E-Scooter Head Injuries Top List of Accident-Related Problems, CDC Reports

Head trauma is among the most commonly reported injury associated with electronic scooters, according to the findings of a new study by federal health officials, which indicates that many of the e-scooter injuries could be prevented if riders wore helmets and were more careful around surrounding vehicles.

In a study presented this week, researchers with the U.S. Centers for Disease Control and Prevention (CDC) indicate that head injuries accounted for nearly half of all electric scooter-related accidents, posing an emerging health concern.

Similar to bike-sharing services, scooter rentals like Bird, Lime and Spin are increasingly popular among city residents, allowing individuals to easily use ana electric scooters for quick transportation, through an app that allows the rental after the rider scans their driver’s license to confirm they are at least 18 years old.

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Since scooter ride services became popular in almost every major city in the U.S. over the last two years, concerns have grown about the injury risk posed by electronic scooter accidents, with some saying the devices are not as safe as bicycles due to their instability, shorter wheelbases and smaller wheels that may make riders vulnerable to imperfections in concrete or pavement.

Hundreds of electronic scooter injury reports have surfaced, including a number of traumatic brain juries, fractures and deaths nationwide. As a result of these growing incidents, the CDC initiated a nationwide electric scooter safety study earlier this year.

The results of this study show a sharp increase in the amount of emergency room visits involving electric scooter injuries. Researchers discovered 45% of all emergency room scooter-related injuries involved head trauma due to the rider failing to wear a helmet.

Second to head trauma, researchers found 27% of injuries related to upper extremity fractures followed by 12% experiencing lower extremity fractures. Approximately 29% of the injured riders self-reported being a first time rider. According to the study, approximately 14.3 injuries requiring emergency room treatment occurred every 100,000 trips on e-scooters.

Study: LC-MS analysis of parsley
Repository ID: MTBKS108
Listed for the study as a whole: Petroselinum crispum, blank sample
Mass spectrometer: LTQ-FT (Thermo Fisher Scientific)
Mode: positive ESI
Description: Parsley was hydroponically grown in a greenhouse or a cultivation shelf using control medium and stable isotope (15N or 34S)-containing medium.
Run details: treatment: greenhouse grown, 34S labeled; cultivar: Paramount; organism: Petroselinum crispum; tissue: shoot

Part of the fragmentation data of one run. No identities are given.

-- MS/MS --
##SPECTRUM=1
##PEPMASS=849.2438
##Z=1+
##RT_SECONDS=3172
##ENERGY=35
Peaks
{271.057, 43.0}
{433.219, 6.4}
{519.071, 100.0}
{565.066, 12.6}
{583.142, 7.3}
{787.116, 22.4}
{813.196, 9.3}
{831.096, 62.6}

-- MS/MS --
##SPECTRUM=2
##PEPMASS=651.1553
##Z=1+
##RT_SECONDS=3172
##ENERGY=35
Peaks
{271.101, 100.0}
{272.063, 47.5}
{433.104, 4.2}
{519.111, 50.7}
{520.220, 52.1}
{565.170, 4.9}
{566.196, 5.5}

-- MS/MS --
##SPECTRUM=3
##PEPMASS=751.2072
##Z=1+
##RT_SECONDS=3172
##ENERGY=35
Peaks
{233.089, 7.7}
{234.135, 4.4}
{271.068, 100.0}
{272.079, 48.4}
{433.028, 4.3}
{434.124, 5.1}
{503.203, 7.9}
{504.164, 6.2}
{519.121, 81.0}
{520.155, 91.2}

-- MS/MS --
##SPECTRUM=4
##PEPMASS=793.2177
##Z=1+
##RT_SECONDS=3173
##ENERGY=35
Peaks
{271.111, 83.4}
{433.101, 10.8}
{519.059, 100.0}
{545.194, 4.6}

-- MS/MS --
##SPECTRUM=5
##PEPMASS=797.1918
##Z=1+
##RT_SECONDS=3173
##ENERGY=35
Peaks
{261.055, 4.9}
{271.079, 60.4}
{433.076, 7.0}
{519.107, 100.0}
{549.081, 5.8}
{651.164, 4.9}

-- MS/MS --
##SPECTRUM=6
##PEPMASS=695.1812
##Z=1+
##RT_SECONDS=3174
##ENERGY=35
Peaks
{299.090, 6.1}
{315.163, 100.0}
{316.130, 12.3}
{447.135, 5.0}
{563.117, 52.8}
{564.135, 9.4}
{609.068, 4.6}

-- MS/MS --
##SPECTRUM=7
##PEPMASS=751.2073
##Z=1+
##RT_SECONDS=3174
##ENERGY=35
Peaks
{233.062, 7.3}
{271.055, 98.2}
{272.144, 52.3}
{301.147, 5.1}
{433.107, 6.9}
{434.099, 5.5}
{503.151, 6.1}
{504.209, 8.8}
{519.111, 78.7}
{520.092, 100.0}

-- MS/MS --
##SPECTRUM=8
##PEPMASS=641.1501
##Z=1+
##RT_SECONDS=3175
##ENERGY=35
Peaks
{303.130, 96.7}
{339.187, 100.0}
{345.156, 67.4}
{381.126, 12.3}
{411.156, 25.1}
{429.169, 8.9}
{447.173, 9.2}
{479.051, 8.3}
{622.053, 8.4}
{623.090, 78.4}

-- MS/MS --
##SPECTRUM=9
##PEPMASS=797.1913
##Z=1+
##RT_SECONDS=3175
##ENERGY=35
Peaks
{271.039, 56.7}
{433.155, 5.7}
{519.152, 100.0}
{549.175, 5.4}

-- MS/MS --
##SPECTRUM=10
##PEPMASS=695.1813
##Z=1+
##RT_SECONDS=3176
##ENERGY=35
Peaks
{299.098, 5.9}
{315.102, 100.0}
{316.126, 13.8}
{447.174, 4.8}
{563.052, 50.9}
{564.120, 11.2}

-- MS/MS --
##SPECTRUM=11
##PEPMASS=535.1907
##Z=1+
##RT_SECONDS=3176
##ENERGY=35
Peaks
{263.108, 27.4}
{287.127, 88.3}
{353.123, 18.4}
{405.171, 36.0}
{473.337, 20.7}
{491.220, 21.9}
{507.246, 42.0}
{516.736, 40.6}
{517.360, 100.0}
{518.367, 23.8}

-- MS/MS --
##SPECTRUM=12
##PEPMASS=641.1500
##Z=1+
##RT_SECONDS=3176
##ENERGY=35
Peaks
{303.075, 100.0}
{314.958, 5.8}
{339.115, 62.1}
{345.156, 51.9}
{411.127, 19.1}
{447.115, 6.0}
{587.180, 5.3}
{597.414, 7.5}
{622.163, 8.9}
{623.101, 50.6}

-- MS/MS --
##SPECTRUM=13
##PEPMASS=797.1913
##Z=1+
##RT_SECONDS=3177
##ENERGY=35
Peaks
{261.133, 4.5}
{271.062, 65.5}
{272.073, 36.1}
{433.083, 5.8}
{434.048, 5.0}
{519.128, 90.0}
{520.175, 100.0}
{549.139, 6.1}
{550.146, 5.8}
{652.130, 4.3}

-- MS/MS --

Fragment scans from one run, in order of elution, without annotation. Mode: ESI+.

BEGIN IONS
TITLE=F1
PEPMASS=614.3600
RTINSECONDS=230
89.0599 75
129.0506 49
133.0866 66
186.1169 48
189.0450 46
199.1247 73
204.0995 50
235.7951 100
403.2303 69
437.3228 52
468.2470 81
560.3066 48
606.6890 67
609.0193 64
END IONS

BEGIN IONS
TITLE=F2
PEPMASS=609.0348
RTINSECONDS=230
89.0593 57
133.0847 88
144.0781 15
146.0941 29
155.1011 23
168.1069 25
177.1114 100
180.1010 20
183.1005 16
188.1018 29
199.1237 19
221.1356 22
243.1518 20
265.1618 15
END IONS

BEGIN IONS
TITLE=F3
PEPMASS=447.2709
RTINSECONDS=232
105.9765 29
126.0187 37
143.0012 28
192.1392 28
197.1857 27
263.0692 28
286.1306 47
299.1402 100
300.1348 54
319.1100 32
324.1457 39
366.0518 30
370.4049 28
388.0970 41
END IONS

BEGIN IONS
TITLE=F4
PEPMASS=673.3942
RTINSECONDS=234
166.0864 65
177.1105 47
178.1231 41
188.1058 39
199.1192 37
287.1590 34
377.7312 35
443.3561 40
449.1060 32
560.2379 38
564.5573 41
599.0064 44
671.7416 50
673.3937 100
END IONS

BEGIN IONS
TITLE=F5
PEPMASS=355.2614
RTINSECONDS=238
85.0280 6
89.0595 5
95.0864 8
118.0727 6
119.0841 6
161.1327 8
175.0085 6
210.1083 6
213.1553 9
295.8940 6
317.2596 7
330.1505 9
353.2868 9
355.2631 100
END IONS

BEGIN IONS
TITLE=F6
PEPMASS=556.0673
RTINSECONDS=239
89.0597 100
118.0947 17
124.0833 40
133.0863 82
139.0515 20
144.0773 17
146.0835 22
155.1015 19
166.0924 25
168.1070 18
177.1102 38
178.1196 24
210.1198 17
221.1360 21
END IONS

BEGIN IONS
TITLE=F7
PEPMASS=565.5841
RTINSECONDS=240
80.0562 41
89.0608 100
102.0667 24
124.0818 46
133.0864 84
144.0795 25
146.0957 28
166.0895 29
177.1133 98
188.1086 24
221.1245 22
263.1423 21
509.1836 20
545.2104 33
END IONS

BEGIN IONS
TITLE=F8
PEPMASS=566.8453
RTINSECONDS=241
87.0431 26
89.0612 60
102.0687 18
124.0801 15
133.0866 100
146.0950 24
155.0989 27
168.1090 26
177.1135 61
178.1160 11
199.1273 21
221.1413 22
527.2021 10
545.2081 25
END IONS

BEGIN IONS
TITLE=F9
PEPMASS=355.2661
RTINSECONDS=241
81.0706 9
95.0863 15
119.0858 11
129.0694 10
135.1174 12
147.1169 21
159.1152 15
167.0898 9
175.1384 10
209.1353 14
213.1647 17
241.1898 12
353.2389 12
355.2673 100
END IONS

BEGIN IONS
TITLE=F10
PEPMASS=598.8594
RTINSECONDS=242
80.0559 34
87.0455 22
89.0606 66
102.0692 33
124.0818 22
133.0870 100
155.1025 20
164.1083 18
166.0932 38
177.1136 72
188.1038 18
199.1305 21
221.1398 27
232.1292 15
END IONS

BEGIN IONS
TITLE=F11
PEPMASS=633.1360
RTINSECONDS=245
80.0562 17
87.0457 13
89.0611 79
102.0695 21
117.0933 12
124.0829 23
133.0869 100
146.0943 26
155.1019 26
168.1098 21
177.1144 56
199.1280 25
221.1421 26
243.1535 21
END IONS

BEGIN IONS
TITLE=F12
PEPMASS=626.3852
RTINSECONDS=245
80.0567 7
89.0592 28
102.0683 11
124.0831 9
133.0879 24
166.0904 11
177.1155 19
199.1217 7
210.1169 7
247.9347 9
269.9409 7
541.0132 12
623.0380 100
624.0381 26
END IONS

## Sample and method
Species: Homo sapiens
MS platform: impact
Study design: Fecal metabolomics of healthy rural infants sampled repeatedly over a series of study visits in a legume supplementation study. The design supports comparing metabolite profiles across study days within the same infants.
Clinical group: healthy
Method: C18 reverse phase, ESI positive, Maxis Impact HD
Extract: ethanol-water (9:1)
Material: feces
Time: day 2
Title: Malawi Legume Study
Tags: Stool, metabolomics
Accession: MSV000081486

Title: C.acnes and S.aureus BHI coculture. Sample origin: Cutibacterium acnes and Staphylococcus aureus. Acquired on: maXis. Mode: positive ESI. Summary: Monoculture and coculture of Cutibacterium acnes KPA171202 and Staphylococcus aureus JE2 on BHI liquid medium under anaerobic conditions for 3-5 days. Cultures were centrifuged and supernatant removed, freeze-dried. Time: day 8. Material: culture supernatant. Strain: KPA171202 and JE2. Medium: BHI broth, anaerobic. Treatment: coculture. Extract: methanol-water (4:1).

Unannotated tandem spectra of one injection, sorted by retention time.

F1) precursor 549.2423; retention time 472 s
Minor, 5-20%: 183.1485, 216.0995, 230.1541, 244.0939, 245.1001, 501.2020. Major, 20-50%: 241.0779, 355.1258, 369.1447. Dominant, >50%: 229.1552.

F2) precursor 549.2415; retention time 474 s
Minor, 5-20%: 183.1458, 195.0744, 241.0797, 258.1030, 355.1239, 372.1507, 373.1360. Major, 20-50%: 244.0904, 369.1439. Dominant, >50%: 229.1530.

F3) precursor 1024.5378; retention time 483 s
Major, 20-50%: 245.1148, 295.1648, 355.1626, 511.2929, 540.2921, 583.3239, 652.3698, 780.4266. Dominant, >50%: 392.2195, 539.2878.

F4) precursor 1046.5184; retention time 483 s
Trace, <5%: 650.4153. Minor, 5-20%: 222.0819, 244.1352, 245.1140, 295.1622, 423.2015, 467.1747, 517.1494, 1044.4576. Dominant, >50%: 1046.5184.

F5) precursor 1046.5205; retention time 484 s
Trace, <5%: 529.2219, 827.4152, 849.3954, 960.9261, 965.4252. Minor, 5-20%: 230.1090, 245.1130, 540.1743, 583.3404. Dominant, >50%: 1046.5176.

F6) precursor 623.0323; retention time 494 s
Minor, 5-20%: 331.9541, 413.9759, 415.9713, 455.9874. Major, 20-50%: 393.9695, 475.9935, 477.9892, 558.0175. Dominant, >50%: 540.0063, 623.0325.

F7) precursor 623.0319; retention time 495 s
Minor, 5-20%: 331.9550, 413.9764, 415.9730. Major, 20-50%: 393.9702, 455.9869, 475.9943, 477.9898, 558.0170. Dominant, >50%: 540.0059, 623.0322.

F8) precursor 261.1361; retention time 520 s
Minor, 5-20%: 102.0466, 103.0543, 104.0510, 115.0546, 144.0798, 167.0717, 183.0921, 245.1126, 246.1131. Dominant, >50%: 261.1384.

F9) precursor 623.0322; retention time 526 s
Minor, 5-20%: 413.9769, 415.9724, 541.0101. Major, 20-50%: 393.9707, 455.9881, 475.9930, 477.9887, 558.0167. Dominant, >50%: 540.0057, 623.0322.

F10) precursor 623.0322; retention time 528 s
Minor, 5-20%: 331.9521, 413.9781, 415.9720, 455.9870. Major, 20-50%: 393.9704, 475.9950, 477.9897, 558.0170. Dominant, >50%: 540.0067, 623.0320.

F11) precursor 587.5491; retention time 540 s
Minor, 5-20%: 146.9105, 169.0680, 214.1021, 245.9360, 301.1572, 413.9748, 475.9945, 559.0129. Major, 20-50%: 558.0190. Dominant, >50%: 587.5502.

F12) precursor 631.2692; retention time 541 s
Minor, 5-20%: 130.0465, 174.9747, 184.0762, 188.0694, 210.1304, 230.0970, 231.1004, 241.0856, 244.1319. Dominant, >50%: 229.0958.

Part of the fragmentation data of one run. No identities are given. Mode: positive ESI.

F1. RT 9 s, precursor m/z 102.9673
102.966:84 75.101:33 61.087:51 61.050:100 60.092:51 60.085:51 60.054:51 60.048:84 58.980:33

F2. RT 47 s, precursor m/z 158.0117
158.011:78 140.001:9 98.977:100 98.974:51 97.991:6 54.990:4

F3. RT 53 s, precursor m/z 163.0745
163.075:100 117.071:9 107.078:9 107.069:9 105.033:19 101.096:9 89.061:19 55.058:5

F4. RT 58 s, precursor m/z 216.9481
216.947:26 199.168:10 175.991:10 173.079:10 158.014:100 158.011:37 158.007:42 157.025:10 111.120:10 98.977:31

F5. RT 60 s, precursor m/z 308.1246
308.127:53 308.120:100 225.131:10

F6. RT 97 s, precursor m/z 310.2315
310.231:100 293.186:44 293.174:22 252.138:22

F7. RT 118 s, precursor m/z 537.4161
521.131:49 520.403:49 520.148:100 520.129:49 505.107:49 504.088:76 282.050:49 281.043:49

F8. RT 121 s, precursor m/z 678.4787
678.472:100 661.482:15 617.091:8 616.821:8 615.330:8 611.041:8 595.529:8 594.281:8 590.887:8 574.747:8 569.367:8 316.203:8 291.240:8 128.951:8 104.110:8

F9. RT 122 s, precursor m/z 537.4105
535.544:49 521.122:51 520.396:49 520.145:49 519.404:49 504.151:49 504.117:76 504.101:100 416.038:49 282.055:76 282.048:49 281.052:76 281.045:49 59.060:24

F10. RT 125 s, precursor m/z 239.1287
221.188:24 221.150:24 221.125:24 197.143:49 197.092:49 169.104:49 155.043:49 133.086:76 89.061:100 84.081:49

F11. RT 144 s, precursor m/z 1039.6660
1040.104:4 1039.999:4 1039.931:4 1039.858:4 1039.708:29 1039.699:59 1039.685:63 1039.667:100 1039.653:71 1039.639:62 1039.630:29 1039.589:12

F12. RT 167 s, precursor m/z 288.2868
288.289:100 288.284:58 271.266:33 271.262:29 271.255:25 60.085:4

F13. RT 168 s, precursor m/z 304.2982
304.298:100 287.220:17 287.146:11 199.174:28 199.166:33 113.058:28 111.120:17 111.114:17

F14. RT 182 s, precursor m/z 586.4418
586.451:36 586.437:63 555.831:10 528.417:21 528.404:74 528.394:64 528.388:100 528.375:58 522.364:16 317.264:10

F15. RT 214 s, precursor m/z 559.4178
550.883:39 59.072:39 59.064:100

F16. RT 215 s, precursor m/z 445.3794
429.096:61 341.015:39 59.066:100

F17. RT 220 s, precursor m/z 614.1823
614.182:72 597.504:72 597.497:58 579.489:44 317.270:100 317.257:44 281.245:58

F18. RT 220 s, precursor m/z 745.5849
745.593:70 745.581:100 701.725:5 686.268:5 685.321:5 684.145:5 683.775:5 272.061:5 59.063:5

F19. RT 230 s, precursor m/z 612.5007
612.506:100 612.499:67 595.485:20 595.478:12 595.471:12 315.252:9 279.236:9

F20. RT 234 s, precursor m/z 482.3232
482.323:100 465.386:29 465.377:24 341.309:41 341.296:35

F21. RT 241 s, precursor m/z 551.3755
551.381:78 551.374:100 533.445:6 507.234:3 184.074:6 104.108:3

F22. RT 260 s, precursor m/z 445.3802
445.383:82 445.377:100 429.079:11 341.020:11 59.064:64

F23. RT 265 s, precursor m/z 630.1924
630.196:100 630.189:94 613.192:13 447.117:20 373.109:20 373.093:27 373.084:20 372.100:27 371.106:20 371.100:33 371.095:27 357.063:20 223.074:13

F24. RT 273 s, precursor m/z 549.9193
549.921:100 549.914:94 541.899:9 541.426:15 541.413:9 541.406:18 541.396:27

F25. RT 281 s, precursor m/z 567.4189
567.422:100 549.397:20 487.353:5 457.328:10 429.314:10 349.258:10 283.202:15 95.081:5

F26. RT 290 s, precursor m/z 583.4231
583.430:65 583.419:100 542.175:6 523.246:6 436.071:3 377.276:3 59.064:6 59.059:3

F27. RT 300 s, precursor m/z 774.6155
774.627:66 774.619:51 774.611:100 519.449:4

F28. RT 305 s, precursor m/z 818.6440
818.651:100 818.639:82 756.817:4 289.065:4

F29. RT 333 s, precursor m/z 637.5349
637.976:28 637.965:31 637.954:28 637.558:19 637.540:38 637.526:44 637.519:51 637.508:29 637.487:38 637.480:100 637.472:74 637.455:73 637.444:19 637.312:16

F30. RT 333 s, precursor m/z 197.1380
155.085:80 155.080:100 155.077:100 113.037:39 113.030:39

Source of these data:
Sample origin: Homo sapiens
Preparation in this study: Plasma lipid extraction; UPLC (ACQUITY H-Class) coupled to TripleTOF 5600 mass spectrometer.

The vast majority of the injuries occurred on public roadways, raising questions about why some scooter rental companies provide pre-ride instructions to only operate the devices on roadways, and not on public sidewalks.  According to the study, 18% of the scooter accidents involving other motor vehicles on public roadways, while other occurred from roadway imperfections causing the scooters to flip over from hitting uneven surfaces.

Along with roadway imperfections, and other possible hazards, the scooters are able to reach speeds of up to 15 miles per hour, which have shown to cause serious injuries, especially when riders are not properly equipped with safety gear.

As a result of growing injury reports and concerns, several lawsuits have been filed against rental scooter companies, including an electric scooter class-action lawsuit was filed on behalf of eight plaintiffs in the Los Angeles Superior Court in October 2018, claiming the scooters are being put on the streets nationwide without adequate risk warnings, instructions or safety measures. The complaint names Bird, Lime, as well as the scooter manufacturers Segway and Xiaomi, as defendants.

The CDC presented the study’s finding on Thursday at the Epidemic Intelligence Service conference in Atlanta, Georgia. The findings of the new transportation epidemic were to be discussed to help determine the most severe risk factors related to the scooters.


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